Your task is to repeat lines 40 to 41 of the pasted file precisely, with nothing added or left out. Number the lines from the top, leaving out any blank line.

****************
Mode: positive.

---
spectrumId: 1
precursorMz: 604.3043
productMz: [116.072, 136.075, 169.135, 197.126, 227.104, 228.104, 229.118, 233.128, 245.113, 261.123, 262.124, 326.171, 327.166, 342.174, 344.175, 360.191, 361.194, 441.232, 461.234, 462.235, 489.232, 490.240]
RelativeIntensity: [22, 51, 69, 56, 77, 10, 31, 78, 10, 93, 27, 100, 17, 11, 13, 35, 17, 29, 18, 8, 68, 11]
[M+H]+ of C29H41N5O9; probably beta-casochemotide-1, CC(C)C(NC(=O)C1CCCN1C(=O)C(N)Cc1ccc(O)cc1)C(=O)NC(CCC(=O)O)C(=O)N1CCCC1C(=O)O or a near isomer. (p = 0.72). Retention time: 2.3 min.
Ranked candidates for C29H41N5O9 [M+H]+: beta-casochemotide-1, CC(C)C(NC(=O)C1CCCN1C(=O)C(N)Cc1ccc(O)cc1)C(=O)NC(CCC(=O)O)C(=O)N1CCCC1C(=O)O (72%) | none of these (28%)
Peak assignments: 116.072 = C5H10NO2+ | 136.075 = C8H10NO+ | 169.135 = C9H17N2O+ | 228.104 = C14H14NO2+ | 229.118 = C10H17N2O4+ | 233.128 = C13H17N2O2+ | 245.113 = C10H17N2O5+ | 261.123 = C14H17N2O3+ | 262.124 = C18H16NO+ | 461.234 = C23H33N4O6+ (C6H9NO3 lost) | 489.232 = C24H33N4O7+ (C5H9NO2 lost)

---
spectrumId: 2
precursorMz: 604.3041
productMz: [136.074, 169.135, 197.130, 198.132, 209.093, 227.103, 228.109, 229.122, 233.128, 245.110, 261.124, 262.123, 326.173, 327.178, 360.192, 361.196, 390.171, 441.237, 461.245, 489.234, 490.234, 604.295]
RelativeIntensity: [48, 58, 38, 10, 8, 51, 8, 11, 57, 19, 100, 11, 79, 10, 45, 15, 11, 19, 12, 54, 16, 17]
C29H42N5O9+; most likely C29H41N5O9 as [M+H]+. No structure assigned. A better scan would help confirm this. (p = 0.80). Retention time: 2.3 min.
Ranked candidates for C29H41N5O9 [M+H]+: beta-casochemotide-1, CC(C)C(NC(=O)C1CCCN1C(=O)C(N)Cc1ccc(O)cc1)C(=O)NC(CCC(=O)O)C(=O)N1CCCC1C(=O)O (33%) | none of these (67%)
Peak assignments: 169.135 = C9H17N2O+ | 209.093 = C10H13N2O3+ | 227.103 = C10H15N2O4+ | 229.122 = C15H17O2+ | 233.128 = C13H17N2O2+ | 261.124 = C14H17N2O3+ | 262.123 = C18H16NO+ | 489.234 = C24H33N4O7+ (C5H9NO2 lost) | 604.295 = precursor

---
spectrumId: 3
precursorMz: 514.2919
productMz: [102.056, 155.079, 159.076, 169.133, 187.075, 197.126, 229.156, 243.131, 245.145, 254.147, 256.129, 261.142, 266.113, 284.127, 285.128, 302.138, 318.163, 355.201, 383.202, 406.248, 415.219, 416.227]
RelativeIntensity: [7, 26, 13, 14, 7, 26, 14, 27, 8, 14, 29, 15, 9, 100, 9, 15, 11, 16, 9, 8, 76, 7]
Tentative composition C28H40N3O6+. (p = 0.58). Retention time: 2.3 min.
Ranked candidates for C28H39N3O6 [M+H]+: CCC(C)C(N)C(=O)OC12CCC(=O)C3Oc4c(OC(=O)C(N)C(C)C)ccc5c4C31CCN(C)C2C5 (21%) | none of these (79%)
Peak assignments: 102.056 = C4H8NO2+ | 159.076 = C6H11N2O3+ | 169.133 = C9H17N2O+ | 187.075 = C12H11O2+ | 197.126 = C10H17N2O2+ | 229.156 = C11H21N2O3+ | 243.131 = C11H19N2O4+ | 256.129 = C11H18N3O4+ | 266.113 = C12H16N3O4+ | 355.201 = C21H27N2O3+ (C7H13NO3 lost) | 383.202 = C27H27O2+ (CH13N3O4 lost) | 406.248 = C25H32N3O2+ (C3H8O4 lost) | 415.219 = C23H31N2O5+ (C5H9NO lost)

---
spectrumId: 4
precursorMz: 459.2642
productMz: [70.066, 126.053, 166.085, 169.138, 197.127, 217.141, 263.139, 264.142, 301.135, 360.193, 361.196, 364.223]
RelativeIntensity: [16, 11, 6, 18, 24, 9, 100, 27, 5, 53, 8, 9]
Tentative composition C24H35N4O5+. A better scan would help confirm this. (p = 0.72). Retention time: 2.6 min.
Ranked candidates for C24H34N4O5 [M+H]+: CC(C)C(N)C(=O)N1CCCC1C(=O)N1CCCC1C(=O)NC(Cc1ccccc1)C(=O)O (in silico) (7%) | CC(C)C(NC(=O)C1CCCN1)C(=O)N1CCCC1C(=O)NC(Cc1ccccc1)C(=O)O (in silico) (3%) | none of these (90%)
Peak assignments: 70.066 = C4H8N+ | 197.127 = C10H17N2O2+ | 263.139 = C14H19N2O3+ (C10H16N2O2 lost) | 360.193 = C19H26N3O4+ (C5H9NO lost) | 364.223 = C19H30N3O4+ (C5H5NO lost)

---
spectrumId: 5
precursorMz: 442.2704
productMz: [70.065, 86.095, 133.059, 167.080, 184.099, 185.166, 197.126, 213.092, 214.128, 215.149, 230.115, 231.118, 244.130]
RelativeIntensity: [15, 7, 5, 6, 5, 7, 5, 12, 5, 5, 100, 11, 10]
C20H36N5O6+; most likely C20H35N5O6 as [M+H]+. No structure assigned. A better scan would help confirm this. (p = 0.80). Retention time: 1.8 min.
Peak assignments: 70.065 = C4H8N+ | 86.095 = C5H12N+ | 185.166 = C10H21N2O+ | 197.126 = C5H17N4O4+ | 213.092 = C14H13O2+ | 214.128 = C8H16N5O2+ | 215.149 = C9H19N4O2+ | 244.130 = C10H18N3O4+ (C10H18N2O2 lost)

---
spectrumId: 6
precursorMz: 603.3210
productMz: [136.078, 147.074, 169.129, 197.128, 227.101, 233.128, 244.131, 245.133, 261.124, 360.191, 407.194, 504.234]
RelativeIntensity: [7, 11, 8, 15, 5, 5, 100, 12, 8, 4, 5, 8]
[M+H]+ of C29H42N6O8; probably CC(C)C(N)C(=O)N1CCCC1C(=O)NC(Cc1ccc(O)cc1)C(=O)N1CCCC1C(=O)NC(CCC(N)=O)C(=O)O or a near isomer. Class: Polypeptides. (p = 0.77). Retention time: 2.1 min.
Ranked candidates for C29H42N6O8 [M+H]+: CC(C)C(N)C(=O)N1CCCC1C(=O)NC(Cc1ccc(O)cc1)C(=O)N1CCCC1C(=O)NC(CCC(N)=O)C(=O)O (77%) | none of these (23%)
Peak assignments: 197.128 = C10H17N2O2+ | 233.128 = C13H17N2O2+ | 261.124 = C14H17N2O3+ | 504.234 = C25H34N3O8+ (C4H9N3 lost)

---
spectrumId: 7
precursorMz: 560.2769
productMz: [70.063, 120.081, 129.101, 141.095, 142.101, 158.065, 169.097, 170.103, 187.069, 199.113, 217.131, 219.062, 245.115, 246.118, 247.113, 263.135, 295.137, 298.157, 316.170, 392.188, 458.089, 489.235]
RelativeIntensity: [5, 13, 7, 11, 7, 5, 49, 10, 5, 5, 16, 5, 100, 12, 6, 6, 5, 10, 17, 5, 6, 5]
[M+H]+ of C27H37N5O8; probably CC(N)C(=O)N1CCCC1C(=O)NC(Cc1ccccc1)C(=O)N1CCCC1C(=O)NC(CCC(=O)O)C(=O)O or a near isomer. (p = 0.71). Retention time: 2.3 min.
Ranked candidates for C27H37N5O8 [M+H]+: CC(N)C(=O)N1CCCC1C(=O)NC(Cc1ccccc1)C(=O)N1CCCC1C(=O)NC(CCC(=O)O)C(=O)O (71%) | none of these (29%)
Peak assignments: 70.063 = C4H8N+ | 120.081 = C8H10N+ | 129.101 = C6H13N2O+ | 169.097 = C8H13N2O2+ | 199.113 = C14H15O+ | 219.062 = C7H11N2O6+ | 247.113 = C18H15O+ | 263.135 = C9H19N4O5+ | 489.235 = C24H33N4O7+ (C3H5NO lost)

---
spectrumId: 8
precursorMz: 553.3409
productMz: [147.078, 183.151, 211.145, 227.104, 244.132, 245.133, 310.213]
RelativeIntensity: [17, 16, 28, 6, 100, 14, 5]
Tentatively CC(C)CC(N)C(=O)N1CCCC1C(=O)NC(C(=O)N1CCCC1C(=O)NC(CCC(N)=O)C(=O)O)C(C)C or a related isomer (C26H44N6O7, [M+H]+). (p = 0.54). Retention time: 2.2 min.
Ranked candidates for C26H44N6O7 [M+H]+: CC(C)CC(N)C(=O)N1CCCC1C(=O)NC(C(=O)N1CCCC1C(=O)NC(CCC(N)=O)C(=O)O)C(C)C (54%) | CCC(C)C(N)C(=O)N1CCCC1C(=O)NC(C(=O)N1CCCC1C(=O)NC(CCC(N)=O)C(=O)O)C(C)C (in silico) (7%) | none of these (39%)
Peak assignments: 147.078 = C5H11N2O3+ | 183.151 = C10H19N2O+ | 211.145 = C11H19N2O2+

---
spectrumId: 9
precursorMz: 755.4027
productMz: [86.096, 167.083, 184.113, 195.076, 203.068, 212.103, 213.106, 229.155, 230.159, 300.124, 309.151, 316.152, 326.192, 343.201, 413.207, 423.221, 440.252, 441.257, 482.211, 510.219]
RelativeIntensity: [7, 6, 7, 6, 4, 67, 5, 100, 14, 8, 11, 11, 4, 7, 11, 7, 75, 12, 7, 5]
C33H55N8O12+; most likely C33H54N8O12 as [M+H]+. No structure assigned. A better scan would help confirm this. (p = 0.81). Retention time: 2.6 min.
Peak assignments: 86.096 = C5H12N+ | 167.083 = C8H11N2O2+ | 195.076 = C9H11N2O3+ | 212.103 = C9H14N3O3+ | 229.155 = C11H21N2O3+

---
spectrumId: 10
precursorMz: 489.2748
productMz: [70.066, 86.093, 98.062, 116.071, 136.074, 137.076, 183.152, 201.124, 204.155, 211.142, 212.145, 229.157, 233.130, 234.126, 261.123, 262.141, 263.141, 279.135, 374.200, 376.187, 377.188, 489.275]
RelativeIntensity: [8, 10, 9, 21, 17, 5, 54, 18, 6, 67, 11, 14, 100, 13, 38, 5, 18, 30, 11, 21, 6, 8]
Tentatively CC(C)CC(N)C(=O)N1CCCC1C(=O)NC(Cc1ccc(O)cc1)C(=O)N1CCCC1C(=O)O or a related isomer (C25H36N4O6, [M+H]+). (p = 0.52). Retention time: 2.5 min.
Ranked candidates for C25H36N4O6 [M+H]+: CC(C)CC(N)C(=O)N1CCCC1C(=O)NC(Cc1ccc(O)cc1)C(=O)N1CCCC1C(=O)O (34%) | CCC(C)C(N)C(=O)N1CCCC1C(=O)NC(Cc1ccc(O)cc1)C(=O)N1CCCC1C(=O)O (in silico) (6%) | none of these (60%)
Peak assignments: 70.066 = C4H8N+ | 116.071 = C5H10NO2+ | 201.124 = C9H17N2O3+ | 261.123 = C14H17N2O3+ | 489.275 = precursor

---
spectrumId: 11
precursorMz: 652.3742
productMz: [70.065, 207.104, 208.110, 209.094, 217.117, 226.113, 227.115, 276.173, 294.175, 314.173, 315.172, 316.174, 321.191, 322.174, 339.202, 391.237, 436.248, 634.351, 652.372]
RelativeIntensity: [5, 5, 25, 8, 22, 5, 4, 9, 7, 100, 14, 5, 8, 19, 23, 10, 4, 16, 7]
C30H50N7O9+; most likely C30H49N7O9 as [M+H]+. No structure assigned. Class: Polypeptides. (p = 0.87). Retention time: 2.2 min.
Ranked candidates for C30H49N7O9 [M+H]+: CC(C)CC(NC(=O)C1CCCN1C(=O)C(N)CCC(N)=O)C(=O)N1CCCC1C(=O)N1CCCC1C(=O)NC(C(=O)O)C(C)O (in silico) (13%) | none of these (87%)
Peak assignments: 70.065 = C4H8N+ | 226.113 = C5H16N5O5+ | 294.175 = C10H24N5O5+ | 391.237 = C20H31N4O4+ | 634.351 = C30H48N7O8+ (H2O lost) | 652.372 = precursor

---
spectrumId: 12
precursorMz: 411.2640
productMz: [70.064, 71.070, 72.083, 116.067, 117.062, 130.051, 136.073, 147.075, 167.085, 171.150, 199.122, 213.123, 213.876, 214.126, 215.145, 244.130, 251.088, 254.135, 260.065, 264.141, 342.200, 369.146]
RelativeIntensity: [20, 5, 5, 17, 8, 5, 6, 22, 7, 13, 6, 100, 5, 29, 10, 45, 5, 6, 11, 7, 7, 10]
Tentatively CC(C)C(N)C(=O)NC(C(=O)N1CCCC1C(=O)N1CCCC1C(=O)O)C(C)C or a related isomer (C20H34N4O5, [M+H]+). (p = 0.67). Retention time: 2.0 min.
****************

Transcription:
Peak assignments: 70.065 = C4H8N+ | 86.095 = C5H12N+ | 185.166 = C10H21N2O+ | 197.126 = C5H17N4O4+ | 213.092 = C14H13O2+ | 214.128 = C8H16N5O2+ | 215.149 = C9H19N4O2+ | 244.130 = C10H18N3O4+ (C10H18N2O2 lost)

---